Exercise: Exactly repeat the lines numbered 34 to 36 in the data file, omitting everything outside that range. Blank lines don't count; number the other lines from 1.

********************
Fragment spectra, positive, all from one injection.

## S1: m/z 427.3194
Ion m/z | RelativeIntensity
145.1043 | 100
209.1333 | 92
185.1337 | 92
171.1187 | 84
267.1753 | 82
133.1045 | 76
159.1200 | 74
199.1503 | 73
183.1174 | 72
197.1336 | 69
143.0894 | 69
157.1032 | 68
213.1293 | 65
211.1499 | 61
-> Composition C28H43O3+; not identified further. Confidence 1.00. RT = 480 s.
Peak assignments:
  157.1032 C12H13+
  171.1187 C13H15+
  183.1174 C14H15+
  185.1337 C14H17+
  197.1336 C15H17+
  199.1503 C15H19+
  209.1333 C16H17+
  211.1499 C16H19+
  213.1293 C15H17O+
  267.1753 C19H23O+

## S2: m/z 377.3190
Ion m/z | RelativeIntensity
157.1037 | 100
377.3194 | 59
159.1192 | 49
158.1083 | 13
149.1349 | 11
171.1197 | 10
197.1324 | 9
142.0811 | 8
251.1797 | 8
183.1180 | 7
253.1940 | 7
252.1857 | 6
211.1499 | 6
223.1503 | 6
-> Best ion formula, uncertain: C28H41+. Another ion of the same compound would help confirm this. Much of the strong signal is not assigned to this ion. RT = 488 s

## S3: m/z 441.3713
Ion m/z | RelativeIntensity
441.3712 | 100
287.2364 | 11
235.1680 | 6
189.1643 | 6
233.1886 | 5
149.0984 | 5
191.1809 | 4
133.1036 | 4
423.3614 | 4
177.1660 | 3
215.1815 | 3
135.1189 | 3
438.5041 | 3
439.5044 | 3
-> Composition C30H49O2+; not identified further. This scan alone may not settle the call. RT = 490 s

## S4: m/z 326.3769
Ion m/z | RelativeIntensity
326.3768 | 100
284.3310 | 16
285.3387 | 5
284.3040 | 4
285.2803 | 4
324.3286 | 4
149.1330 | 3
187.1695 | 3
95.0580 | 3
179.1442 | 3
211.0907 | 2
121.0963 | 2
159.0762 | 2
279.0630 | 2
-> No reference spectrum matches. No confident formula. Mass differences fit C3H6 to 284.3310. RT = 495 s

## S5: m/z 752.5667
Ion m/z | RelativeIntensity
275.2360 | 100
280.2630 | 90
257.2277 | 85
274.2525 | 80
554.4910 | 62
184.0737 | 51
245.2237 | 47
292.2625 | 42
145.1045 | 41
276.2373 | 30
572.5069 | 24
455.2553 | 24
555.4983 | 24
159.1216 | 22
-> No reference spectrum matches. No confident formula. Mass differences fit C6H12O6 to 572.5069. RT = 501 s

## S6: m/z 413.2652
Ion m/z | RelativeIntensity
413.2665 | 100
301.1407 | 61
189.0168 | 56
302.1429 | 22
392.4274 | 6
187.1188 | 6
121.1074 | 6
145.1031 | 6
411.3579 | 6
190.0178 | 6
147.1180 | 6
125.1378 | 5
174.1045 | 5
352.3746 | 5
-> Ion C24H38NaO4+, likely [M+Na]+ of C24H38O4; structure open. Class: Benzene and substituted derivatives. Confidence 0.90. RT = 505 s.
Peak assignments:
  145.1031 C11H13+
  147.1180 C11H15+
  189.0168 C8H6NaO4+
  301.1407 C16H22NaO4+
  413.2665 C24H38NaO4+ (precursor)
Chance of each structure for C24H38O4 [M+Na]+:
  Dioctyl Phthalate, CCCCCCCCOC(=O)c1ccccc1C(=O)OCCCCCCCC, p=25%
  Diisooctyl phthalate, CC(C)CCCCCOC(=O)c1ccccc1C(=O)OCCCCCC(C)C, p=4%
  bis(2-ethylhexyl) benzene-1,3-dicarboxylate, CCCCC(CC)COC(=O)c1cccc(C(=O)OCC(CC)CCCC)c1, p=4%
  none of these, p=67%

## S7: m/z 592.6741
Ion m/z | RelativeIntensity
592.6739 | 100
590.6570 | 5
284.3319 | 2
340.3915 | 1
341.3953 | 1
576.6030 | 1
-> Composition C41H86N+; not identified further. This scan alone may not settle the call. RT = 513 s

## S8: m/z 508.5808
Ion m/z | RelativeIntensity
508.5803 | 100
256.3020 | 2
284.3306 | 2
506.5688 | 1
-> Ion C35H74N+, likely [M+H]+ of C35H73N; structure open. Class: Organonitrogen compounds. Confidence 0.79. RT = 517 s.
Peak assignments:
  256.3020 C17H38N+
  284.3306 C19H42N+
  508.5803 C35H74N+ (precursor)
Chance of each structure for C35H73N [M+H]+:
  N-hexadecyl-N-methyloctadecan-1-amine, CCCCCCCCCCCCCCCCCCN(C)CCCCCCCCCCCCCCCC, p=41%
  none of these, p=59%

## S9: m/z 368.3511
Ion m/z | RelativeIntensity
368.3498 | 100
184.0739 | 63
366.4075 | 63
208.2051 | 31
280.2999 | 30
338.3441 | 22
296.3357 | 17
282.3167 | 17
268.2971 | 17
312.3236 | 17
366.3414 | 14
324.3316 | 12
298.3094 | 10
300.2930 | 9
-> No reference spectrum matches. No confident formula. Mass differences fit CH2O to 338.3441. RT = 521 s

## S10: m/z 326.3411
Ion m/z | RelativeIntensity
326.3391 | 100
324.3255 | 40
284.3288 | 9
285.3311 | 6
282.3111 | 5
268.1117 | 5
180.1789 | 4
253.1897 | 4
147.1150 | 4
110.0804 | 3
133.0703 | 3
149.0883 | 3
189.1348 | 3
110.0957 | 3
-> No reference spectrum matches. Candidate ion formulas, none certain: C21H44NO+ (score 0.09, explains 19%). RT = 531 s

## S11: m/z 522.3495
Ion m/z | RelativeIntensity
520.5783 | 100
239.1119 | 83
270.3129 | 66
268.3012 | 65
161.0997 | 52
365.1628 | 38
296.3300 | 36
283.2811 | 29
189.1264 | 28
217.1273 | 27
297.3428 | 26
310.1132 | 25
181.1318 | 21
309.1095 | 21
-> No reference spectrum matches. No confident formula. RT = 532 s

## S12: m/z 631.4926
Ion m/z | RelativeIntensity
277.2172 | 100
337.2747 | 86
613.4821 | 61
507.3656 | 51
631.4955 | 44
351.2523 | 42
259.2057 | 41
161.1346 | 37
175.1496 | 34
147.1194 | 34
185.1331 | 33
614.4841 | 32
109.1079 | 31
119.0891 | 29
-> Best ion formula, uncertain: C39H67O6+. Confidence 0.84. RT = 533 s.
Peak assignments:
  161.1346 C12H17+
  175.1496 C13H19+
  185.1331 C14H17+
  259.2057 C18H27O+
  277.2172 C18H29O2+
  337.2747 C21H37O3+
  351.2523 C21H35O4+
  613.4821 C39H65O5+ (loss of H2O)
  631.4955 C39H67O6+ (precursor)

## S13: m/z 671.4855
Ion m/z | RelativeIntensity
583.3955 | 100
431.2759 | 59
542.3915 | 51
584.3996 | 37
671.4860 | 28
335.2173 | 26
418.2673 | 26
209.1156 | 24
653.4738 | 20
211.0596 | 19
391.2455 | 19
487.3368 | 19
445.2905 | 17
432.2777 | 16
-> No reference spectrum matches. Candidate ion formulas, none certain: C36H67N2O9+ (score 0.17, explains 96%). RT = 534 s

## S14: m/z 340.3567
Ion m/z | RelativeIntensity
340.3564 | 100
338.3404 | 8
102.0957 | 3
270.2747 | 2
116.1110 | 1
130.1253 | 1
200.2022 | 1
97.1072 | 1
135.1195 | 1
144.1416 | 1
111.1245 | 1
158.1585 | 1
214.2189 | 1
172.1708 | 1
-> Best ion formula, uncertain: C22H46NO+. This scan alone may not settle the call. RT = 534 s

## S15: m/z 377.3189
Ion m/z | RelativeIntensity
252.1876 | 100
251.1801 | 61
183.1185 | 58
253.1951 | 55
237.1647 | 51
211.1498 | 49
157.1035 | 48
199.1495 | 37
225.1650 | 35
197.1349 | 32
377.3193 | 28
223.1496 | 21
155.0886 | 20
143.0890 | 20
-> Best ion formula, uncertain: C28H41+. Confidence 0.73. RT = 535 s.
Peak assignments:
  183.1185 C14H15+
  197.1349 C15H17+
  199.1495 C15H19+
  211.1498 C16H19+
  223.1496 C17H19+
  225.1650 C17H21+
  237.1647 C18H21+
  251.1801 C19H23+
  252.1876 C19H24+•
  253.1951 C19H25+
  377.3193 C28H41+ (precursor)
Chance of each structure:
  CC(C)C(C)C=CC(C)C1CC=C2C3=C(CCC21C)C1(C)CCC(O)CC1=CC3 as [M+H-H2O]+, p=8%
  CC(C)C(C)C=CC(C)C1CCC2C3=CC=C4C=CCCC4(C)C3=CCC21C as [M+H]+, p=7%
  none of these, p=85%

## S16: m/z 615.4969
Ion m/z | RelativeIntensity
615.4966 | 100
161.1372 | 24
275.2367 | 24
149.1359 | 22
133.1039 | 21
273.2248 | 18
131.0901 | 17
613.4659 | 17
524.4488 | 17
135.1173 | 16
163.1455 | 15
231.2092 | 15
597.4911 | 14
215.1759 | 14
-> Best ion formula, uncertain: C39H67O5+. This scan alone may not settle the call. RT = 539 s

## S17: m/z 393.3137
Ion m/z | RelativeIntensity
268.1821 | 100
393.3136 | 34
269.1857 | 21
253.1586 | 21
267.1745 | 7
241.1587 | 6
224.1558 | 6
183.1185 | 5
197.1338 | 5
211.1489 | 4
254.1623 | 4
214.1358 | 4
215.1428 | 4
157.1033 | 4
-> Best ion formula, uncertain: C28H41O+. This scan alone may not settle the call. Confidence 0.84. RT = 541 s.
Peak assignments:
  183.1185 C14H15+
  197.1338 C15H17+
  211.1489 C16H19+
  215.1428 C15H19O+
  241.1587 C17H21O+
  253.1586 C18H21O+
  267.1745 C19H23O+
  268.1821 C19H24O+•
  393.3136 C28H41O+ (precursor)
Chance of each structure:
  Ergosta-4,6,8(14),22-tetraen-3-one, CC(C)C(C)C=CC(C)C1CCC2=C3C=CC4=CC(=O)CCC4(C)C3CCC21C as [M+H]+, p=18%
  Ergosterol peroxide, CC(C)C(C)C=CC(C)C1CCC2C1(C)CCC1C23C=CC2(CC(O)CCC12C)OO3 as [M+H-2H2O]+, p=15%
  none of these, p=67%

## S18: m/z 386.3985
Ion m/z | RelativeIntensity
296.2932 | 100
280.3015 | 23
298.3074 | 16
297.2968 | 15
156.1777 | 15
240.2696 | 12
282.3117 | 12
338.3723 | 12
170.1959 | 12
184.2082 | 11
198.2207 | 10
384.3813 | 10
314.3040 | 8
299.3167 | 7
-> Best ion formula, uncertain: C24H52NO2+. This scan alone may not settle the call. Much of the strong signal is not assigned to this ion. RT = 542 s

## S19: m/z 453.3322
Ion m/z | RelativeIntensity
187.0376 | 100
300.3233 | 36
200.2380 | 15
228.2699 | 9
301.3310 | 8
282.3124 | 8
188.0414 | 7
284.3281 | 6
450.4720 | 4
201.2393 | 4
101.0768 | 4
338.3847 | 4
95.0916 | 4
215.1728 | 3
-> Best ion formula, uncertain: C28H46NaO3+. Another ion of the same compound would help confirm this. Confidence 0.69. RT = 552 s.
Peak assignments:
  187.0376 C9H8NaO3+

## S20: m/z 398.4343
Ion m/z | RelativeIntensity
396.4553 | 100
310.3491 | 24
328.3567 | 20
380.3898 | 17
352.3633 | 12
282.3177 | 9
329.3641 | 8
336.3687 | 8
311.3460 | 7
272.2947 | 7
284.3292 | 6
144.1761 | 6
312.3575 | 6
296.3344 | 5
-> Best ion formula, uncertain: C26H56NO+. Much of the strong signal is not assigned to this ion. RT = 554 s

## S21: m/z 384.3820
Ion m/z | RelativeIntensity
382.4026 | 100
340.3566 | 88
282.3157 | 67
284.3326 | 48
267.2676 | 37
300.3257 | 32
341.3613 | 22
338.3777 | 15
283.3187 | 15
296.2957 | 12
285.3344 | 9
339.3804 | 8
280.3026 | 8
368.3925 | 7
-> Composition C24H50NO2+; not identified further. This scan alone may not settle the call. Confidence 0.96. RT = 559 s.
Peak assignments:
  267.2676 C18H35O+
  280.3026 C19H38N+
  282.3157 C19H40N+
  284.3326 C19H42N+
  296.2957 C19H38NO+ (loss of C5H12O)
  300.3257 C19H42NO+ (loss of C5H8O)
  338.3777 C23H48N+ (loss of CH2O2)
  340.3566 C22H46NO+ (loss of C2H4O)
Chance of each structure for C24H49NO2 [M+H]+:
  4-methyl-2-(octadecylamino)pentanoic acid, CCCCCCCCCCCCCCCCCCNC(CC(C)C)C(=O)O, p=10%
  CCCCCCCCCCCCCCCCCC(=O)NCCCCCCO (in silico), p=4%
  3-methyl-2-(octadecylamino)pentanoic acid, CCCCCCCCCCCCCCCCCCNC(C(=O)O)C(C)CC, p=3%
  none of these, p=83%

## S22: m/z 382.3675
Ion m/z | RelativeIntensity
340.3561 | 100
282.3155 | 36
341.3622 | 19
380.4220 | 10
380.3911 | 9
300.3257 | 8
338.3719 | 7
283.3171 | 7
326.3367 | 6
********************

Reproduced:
159.1192 | 49
158.1083 | 13
149.1349 | 11